We dig a good political tell-all every once in a while (how else will we get our political fix while waiting for House of Cards' third season?). Today, we get just that from former Treasury Secretary Timothy Geithner's new book, "Stress Test," which details, among other parts of the 2009 financial catastrophe, the structured bankruptcy that allowed Chrysler and General Motors to emerge as competitive players in the auto industry.
In February, the Chinese company Wanxiang won control of Fisker Automotive at a bankruptcy auction for a final bid of $149.2 million. The sale meant that Wanxiang would now have to deal with all of the creditors claiming that Fisker owed them money. Those individuals and groups had a combined $1 billion in claims, and they're not happy with how the bankruptcy is shaking out. In April, a settlement was announced that would see those unsecured creditors get back pennies on the dollar.
We can now see at least one possible reason for why Hybrid Tech Holdings LLC bought the US Department of Energy's loan to Fisker Automotive last year for $25 million. The purchase is apparently worth $90 million today.
Part of the deal for the federal bailouts of Chrysler and General Motors was that both organizations were required to trim their vast array of dealerships. This move did not sit well with the people that would be losing out on franchises, though, and in Chrysler's case, 148 of the shuttered dealers have fought for money they feel they are entitled to.
The famous Italian coachbuilder and designer Bertone may be on its deathbed. The company that penned the beautiful shape of the Lamborghini Miura has been facing financial hardships for months, and Autocar is reporting that the Turin, Italy firm has just declared bankruptcy.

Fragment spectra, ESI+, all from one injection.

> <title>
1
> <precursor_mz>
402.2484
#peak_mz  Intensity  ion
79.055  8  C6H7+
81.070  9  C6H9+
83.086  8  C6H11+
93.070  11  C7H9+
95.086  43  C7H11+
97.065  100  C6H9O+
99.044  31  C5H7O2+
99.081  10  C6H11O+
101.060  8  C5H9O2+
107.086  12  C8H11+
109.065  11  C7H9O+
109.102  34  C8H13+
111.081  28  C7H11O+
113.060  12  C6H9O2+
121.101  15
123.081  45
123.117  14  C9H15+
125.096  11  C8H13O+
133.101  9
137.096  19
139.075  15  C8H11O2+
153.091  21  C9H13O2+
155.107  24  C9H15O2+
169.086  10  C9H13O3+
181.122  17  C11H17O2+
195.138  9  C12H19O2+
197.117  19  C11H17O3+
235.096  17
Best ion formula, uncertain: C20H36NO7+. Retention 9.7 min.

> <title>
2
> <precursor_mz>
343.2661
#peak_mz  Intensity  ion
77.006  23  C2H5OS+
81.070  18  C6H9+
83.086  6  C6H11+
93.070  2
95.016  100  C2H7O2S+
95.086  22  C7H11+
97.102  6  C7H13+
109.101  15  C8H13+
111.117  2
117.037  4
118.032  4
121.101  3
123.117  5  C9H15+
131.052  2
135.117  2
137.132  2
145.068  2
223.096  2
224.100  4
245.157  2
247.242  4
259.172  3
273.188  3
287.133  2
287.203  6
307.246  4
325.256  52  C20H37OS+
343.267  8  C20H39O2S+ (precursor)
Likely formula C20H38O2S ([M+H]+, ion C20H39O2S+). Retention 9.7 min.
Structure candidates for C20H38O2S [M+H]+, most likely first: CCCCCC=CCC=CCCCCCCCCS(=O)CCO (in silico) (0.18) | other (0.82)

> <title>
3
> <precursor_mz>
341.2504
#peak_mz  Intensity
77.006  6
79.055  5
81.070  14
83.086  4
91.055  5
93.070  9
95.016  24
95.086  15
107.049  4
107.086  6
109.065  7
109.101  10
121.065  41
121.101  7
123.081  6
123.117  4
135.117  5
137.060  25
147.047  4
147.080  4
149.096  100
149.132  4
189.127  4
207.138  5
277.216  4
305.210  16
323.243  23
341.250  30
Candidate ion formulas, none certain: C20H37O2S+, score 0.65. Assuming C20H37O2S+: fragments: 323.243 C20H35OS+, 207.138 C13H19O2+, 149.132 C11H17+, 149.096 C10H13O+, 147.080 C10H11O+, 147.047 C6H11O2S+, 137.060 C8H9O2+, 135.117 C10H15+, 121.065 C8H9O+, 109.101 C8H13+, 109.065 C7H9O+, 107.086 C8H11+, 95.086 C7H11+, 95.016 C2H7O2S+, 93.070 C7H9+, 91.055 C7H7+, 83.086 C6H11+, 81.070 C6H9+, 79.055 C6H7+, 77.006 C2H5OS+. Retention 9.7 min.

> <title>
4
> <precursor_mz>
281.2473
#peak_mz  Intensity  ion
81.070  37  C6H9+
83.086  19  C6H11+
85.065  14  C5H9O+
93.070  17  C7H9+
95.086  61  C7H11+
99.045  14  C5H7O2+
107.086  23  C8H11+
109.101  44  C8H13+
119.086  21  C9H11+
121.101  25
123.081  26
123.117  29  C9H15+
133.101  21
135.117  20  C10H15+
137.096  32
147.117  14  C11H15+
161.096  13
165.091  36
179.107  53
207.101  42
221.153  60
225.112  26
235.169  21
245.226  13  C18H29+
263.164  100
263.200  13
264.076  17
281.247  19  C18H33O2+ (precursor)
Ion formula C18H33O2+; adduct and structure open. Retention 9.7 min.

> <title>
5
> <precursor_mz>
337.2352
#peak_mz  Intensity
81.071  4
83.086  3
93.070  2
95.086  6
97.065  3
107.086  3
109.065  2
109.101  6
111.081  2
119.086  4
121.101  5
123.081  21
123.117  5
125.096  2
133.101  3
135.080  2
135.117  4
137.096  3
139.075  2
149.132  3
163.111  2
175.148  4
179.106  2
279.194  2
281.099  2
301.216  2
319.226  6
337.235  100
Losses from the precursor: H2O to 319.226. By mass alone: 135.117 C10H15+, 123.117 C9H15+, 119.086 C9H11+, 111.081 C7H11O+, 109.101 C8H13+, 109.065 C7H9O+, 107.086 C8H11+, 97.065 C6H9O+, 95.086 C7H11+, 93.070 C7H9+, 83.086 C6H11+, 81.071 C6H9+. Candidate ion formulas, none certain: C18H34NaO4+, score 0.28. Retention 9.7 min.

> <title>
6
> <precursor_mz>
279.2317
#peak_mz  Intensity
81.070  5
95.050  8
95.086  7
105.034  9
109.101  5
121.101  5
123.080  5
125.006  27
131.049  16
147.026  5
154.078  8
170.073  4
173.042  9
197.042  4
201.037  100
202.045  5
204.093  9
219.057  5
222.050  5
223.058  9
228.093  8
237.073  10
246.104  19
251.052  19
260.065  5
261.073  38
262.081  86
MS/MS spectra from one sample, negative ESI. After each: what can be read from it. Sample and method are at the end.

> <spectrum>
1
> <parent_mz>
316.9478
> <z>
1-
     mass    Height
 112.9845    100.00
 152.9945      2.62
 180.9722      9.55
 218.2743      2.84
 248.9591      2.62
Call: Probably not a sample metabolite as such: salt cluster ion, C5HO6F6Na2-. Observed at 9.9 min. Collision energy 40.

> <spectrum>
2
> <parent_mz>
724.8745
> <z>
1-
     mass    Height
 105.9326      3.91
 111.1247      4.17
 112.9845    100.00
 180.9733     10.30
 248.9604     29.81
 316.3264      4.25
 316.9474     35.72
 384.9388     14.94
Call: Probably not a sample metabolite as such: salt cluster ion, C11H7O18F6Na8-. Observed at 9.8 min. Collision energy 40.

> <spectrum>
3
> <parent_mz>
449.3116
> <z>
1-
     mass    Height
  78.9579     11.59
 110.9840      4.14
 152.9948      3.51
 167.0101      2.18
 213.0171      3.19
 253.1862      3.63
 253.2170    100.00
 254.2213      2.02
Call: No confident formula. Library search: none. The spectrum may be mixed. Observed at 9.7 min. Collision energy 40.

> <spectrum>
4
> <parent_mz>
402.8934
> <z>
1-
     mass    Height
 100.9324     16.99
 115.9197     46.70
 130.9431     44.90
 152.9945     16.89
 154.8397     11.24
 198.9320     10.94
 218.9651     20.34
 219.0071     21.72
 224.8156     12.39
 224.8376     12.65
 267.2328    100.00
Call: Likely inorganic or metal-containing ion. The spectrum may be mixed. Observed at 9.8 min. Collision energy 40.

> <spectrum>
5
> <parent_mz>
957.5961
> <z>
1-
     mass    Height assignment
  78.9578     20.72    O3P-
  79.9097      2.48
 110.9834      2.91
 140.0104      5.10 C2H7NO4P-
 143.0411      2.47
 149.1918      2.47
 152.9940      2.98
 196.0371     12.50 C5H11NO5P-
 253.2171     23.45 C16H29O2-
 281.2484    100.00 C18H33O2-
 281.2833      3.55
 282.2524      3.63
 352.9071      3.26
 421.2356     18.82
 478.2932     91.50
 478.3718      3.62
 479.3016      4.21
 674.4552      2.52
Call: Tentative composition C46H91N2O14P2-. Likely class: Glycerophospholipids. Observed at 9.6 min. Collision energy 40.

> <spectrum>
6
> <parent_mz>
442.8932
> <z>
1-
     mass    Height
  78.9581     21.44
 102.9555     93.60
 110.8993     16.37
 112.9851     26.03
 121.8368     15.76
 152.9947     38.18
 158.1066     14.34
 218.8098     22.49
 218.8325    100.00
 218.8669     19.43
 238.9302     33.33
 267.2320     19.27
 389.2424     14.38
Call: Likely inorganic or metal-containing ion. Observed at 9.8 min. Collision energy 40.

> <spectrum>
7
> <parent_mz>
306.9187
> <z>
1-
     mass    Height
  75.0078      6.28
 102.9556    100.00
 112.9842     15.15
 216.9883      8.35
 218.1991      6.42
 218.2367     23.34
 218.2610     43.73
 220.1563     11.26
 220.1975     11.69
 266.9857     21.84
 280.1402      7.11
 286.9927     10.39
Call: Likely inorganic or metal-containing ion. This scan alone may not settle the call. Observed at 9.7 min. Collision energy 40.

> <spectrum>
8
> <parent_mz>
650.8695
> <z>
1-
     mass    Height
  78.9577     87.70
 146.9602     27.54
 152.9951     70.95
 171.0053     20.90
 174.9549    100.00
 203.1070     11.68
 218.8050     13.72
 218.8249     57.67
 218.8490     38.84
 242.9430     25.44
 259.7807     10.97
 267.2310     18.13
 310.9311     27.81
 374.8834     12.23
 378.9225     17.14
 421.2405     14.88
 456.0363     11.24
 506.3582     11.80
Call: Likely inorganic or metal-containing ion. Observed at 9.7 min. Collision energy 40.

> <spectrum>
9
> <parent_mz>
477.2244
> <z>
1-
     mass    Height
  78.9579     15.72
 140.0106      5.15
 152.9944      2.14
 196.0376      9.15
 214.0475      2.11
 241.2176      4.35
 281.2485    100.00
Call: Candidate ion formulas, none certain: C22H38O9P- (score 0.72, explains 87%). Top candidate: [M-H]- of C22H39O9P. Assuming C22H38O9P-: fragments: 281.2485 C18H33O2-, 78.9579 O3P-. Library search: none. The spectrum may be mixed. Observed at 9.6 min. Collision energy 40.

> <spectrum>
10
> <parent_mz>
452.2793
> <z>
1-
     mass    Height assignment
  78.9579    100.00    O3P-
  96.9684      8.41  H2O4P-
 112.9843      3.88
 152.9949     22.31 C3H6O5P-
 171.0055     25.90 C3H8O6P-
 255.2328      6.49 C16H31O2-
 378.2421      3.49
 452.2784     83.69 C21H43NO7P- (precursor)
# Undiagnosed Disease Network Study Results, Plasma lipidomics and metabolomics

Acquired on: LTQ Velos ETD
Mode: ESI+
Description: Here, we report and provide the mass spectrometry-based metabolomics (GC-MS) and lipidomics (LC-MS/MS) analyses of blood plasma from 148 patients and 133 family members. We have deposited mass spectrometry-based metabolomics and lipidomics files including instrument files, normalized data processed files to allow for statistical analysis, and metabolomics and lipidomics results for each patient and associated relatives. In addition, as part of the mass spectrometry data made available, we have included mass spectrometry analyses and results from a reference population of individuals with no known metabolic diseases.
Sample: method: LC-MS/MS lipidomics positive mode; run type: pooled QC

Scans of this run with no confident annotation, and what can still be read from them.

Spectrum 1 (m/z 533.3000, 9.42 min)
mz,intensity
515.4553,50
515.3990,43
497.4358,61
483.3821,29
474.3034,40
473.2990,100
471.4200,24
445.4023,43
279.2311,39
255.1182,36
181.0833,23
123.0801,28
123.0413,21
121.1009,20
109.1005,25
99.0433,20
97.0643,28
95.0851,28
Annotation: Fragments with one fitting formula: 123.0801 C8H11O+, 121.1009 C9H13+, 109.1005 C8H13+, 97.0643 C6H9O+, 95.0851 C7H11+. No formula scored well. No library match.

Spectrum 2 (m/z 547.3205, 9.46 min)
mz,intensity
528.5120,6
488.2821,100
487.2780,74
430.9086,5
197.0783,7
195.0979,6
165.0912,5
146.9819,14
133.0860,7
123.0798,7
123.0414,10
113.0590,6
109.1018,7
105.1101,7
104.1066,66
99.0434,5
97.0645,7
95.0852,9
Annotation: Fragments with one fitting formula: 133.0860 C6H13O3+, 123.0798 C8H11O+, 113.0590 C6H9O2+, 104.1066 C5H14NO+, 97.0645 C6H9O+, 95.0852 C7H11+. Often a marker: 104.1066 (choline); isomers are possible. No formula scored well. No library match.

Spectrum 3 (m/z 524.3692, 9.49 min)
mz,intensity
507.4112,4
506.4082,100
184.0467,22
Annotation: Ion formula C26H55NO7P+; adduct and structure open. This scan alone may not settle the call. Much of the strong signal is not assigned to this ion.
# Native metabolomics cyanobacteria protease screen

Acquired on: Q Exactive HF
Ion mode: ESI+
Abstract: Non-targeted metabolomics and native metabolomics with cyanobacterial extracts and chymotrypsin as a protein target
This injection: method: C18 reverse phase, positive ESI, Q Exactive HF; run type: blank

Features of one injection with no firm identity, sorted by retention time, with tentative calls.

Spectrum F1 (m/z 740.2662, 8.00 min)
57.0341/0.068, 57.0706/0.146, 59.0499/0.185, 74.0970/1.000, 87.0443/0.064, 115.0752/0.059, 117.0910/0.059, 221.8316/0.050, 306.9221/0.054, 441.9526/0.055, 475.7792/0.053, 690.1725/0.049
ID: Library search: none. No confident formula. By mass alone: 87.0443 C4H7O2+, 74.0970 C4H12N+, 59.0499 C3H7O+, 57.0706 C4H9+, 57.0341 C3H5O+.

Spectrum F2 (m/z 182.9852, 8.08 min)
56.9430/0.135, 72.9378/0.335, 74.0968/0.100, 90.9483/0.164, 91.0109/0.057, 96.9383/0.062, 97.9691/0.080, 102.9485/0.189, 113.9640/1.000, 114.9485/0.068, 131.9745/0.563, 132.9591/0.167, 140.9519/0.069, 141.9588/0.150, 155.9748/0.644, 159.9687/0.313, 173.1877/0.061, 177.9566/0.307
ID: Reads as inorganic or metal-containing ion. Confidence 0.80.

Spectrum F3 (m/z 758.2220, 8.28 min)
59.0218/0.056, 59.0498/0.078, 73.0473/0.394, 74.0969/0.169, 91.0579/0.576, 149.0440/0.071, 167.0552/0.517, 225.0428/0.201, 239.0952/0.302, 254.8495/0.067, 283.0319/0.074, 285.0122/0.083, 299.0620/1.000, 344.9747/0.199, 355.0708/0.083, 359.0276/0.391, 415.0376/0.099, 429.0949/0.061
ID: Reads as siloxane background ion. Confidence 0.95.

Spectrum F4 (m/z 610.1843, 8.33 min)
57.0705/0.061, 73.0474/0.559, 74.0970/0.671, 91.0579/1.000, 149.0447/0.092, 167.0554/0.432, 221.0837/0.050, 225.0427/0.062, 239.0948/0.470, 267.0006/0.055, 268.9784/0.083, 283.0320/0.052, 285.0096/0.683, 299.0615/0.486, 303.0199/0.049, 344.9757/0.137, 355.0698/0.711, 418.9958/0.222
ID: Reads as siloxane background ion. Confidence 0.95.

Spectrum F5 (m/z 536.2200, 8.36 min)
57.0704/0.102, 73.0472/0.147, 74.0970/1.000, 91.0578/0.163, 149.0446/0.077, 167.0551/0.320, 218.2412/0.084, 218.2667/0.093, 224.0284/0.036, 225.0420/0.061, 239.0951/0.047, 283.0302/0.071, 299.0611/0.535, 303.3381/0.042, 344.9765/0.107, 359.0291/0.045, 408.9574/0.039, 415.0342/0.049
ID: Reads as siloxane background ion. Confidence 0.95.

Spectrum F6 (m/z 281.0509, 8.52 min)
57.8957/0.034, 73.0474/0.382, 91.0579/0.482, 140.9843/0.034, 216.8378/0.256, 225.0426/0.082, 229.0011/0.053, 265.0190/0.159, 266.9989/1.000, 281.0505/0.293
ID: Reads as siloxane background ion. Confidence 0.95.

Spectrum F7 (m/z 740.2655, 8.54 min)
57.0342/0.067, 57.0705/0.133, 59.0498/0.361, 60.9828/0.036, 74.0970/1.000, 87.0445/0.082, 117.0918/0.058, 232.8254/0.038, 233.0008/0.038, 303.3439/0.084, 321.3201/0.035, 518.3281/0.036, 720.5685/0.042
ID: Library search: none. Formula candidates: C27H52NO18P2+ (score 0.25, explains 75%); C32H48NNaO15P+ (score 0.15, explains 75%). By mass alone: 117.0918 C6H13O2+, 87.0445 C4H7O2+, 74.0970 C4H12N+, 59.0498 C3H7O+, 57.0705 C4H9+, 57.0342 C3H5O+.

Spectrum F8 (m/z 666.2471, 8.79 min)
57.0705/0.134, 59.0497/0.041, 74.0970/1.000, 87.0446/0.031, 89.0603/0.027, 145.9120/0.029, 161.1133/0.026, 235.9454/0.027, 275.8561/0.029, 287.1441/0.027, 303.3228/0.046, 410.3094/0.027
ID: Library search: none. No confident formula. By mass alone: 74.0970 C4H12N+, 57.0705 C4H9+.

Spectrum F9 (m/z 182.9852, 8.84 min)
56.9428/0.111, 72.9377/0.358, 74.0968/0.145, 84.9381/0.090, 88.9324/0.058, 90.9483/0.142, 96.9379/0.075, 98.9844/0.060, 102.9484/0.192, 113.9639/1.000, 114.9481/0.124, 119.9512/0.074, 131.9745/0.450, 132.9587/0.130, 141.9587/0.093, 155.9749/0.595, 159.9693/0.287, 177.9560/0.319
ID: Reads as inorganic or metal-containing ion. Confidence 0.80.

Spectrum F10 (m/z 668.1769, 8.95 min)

It may seem like a drop in the bucket compared to the approximately $1 billion in liabilities bankrupt automaker Fisker Automotive has against it, but every bit helps. In this case, it's a smidgeon less than $5 billion. That's how much the maker of the Karma extended-range plug-in is getting approved to borrow from its presumed future owner, Wanxiang Group. It's a start.
You may have scoffed when the US Department of Energy sold the rights to its $168 million outstanding Fisker Automotive loan to Hybrid Tech Holdings last December for just $25 million, or about 15 cents on the dollar. It turns out that might be the going rate for anyone with claims against the bankrupt extended-range plug-in maker, though. That's because Fisker, which declared bankruptcy in November, has generated $985.4 million in claims from 618 not-so-happy parties, Delaware Online says, citi
At the beginning of 2014, it looked like Hybrid Tech Holdings LLC was going to buy the remains of Fisker Automotive for $25 million. Just before that sale was to take place, however, Wanxiang stepped in and an auction was therefore scheduled for the middle of February. After 19 rounds of apparently frantic bidding, Wanxiang drove away the winner with a $149.2-million bid. Despite the massive dollar run-up, the Department of Energy will not be recouping any extra money from its failed loan to Fis